Big Tech – Apple, Alphabet, Amazon, Facebook, and Microsoft – all performed better over the past pandemic year than anyone dreamed. Last week, the five reported March-quarter earnings — the fourth full quarter since the COVID-19 lockdowns began early last year. All five beat Street expectations handily on both the top and bottom lines. As a group, these five companies grew March-quarter revenue by a combined 41%. Over the past four quarters, they expanded revenue by a combined 27%, growing their businesses by an aggregate $250 billion.
Facebook, with sales up 48%, and Microsoft, up 19%, had their fastest growth in any quarter since 2018. Apple, up 54%, and Alphabet, up 34%, had their best growth since 2012. And Amazon, up 44%, had its best quarter since 2011.
Now to be clear, these remarkable performances haven’t gone unrecognized. Since I wrote that piece, the five stocks have gains that vary from 85% for Microsoft to 135% for Apple. And while they aren’t the raging bargains of a year ago, there’s a case to be made that there are no better stocks to play the most important shifts in tech. Keep focused on these six trends:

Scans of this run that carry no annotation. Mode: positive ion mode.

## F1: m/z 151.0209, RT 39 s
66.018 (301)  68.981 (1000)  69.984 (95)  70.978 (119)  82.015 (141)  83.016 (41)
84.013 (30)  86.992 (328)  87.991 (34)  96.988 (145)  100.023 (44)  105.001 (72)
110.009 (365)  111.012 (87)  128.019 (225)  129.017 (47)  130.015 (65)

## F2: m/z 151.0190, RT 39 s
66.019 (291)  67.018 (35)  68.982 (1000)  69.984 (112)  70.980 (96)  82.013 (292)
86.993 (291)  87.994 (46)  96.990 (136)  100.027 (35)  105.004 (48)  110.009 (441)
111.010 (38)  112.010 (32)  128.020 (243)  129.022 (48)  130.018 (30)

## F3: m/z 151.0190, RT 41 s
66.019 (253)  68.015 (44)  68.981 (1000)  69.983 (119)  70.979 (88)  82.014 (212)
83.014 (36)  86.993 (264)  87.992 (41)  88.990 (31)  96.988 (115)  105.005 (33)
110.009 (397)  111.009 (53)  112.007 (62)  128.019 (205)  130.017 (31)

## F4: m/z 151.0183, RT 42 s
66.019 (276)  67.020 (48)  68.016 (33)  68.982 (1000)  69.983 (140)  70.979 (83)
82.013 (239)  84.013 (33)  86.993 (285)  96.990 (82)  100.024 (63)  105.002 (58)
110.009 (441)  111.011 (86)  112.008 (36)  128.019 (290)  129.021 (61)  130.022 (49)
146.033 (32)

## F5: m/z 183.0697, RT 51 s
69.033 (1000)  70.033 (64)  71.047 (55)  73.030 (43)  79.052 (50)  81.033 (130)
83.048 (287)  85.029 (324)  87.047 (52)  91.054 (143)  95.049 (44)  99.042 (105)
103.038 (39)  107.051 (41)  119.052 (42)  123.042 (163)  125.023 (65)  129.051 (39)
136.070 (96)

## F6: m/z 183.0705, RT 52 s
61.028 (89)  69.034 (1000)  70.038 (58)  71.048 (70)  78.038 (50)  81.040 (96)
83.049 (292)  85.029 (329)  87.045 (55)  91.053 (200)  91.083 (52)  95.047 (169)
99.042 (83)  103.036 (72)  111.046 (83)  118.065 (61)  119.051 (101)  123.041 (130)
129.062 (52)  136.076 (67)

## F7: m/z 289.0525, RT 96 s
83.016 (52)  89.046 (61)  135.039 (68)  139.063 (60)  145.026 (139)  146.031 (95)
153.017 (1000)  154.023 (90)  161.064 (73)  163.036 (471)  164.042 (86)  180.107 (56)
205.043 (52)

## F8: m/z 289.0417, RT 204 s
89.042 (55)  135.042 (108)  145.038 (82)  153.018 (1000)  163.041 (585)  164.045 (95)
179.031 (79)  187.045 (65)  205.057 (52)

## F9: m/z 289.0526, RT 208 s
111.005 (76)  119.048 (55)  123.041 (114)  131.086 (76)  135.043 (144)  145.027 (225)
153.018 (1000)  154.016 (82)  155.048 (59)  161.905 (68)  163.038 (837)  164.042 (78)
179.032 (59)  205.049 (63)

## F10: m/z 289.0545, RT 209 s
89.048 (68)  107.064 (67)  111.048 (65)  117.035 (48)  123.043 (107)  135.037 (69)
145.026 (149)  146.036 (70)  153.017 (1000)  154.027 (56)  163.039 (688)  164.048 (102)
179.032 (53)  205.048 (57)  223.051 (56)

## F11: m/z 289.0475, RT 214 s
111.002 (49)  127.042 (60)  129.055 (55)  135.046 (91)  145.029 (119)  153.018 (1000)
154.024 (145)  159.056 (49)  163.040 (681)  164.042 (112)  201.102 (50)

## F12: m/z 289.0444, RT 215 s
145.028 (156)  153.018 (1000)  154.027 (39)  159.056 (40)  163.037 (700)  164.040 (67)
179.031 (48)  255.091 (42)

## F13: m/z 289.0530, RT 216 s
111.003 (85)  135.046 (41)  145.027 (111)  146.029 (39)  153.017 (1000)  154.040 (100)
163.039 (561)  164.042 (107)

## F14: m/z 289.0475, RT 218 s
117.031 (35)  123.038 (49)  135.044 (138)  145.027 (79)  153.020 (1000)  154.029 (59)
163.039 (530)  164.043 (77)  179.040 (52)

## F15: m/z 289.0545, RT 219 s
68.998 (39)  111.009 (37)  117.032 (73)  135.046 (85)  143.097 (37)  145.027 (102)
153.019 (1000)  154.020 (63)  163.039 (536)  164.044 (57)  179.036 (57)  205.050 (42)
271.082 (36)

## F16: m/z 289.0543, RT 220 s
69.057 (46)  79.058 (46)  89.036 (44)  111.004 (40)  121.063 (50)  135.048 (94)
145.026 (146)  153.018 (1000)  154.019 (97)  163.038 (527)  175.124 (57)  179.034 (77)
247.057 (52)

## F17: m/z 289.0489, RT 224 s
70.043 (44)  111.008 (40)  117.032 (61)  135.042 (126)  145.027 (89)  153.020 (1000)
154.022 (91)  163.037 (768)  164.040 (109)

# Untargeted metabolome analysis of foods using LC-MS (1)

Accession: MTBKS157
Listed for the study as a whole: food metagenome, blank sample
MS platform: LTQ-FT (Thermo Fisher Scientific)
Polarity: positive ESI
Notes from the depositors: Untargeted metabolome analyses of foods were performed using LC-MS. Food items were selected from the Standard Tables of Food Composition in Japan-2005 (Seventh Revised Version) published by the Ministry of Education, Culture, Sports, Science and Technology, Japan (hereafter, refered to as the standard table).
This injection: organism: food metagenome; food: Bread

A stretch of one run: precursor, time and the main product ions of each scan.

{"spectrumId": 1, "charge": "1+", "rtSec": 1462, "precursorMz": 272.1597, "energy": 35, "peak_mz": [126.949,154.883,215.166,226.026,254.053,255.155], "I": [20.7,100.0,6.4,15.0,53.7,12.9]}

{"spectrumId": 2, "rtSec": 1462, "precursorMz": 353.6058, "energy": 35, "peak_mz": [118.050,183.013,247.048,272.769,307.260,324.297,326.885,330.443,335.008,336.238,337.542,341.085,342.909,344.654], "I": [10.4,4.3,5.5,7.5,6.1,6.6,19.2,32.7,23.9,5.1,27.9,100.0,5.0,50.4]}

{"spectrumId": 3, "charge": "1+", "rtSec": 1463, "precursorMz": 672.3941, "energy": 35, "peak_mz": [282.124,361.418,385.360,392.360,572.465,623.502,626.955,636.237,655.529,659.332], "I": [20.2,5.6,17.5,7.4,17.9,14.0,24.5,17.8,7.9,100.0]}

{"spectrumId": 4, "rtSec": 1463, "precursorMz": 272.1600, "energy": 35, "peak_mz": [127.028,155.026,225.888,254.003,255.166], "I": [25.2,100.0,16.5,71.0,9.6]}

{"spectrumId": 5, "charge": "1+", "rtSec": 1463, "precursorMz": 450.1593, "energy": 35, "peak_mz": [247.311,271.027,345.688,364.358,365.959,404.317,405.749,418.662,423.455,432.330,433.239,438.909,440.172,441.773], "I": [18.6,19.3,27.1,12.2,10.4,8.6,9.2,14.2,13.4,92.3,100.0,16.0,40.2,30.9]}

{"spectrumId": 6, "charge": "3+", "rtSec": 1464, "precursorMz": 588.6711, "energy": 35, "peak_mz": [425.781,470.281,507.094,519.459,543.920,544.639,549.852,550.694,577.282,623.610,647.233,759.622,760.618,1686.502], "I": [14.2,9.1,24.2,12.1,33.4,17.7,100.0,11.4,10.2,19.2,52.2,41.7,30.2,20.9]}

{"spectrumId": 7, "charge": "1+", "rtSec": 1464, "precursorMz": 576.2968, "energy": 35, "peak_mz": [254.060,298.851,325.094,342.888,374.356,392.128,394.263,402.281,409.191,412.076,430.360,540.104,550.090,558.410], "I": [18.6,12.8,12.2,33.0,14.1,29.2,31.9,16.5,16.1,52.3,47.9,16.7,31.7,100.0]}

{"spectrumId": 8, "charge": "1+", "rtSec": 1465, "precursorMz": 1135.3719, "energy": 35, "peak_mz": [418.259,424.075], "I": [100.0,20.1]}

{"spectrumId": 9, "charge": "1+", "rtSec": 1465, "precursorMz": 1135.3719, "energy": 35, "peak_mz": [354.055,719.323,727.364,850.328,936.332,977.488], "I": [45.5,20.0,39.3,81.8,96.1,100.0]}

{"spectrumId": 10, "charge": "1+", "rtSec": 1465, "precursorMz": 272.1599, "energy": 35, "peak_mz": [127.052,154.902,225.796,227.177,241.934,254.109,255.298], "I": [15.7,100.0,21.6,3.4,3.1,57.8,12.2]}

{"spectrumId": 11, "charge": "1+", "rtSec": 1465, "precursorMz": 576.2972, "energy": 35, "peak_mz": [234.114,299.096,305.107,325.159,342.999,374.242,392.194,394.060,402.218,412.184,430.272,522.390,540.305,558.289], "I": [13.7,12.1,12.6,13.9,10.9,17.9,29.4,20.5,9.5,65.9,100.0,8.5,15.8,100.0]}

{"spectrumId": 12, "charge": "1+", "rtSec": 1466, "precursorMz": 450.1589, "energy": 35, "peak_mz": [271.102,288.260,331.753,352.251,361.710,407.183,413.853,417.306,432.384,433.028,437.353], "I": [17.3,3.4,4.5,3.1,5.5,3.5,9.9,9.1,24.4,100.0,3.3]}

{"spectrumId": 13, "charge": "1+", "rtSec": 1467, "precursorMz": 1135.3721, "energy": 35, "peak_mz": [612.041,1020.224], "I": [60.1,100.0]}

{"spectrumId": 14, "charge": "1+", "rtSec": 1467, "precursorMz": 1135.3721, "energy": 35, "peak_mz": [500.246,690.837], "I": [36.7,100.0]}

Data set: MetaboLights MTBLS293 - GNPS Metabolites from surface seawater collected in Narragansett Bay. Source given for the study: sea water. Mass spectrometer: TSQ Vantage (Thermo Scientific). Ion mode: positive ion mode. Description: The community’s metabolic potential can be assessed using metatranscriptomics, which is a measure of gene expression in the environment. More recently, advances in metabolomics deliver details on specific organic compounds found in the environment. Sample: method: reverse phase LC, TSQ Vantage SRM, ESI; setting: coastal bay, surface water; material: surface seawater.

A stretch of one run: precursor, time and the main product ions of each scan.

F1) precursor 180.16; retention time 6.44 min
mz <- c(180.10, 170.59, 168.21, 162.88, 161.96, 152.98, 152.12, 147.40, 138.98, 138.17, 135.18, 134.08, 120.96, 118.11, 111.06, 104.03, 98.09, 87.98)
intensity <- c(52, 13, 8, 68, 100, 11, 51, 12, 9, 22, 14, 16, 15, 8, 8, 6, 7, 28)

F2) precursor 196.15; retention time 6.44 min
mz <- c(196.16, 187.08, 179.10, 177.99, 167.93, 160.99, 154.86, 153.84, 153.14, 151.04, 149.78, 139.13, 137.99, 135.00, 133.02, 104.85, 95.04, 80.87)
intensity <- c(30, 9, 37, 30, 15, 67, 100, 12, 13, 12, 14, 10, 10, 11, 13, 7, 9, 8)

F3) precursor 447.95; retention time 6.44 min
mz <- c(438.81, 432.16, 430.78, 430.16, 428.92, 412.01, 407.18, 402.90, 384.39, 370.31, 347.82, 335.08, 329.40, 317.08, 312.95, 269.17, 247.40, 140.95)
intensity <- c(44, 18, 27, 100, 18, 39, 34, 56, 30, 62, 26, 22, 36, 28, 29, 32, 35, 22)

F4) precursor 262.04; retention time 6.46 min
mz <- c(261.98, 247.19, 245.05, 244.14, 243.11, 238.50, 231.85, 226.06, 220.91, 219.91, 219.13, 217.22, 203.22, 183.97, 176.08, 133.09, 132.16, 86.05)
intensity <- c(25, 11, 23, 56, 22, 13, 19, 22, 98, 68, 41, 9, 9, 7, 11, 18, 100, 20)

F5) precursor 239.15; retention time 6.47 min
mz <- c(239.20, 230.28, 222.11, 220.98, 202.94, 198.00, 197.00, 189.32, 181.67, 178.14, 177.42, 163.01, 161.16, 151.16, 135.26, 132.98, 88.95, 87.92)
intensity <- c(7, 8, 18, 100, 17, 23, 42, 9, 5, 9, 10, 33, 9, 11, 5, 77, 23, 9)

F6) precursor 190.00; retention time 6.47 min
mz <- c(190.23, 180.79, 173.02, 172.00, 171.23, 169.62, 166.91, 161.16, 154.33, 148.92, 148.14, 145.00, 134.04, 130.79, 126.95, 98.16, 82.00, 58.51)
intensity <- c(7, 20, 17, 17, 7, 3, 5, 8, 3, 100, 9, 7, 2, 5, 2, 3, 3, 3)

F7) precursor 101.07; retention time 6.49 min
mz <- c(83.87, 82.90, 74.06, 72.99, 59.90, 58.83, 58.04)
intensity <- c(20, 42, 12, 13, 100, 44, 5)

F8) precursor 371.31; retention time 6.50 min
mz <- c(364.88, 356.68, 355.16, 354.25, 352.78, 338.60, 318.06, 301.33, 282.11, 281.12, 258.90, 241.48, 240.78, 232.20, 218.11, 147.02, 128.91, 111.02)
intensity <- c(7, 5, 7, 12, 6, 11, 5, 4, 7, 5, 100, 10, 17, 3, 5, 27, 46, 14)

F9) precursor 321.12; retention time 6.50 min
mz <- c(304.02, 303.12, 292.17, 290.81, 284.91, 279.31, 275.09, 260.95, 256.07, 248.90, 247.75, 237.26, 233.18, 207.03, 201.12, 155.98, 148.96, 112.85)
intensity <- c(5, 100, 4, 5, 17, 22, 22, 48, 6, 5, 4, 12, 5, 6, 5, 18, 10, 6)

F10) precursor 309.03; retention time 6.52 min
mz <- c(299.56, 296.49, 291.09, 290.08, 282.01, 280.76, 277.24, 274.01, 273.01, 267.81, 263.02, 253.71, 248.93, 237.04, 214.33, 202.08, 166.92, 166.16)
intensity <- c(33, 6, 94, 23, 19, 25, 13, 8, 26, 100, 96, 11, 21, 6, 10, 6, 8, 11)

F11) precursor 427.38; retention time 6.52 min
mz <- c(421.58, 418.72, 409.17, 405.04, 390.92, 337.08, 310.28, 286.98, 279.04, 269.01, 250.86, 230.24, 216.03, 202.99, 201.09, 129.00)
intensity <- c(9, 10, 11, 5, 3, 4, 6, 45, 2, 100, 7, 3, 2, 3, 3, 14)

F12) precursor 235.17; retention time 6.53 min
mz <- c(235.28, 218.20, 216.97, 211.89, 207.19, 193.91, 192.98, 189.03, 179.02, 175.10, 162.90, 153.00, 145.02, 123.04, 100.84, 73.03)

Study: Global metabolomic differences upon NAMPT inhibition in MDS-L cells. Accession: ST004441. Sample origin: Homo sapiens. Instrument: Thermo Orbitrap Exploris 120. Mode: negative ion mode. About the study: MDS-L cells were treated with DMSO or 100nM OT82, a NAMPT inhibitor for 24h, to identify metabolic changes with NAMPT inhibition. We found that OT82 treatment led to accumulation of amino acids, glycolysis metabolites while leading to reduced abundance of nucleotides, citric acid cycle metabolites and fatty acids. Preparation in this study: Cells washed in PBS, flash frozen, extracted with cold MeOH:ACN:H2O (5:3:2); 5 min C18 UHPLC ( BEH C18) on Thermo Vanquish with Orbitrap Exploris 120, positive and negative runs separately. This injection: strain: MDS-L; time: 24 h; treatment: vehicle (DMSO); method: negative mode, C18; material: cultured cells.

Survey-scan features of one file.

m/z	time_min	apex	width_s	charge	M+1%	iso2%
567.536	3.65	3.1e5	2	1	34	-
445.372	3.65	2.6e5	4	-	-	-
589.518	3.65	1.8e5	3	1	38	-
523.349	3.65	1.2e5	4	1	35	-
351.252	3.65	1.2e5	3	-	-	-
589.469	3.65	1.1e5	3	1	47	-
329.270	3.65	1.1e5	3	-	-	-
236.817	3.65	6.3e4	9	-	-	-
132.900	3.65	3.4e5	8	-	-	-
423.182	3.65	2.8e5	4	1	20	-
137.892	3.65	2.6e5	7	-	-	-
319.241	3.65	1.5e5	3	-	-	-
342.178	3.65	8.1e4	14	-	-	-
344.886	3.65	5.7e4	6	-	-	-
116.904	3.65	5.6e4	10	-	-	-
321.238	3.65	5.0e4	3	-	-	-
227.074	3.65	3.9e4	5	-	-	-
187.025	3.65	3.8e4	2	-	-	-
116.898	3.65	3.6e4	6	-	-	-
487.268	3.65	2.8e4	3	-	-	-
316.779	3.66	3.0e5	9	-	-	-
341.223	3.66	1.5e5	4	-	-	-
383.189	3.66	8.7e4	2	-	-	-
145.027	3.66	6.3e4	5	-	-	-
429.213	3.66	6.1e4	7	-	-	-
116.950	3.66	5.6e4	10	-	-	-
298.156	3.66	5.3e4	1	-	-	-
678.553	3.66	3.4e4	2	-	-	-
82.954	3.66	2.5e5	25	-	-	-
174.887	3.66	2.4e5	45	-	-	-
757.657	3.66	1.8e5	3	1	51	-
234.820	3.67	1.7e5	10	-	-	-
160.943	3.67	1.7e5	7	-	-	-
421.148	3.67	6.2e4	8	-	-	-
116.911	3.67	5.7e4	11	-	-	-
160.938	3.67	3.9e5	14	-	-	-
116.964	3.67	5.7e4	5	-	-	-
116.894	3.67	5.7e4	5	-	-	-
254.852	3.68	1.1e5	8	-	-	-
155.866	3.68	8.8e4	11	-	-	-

• There’s no stopping the cloud
• Personal computers are back
• E-commerce won’t slow
• Advertising is back
• Chips and dips [semiconductor supply constraints]
• What could go wrong: Well, lots. Earnings comparisons will become hellacious. Some analysts think Apple’s fiscal 2022 sales growth could go negative… But I’m not backing off my original bullish call on the tech giants, just tweaking it: There are no better plays for the postpandemic world.
MacDailyNews Take: ‘Tis the fiscal Q2 tough compares to come and how the market digests / uses / abuses them, rationally or irrationally, that will be the most interesting for Apple.
After years of pent-up demand for iPhones with larger displays, when the company finally made them with the iPhone 6 and iPhone 6 Plus, Apple faced years of tough compares vs. fiscal Q215 until they finally just stopped reporting unit sales altogether.
Apple’s crazy Q221 revenue figure could stick out as a sore thumb for years and be used by naysayers, shorts, fomenters, etc. to talk down the stock every spring.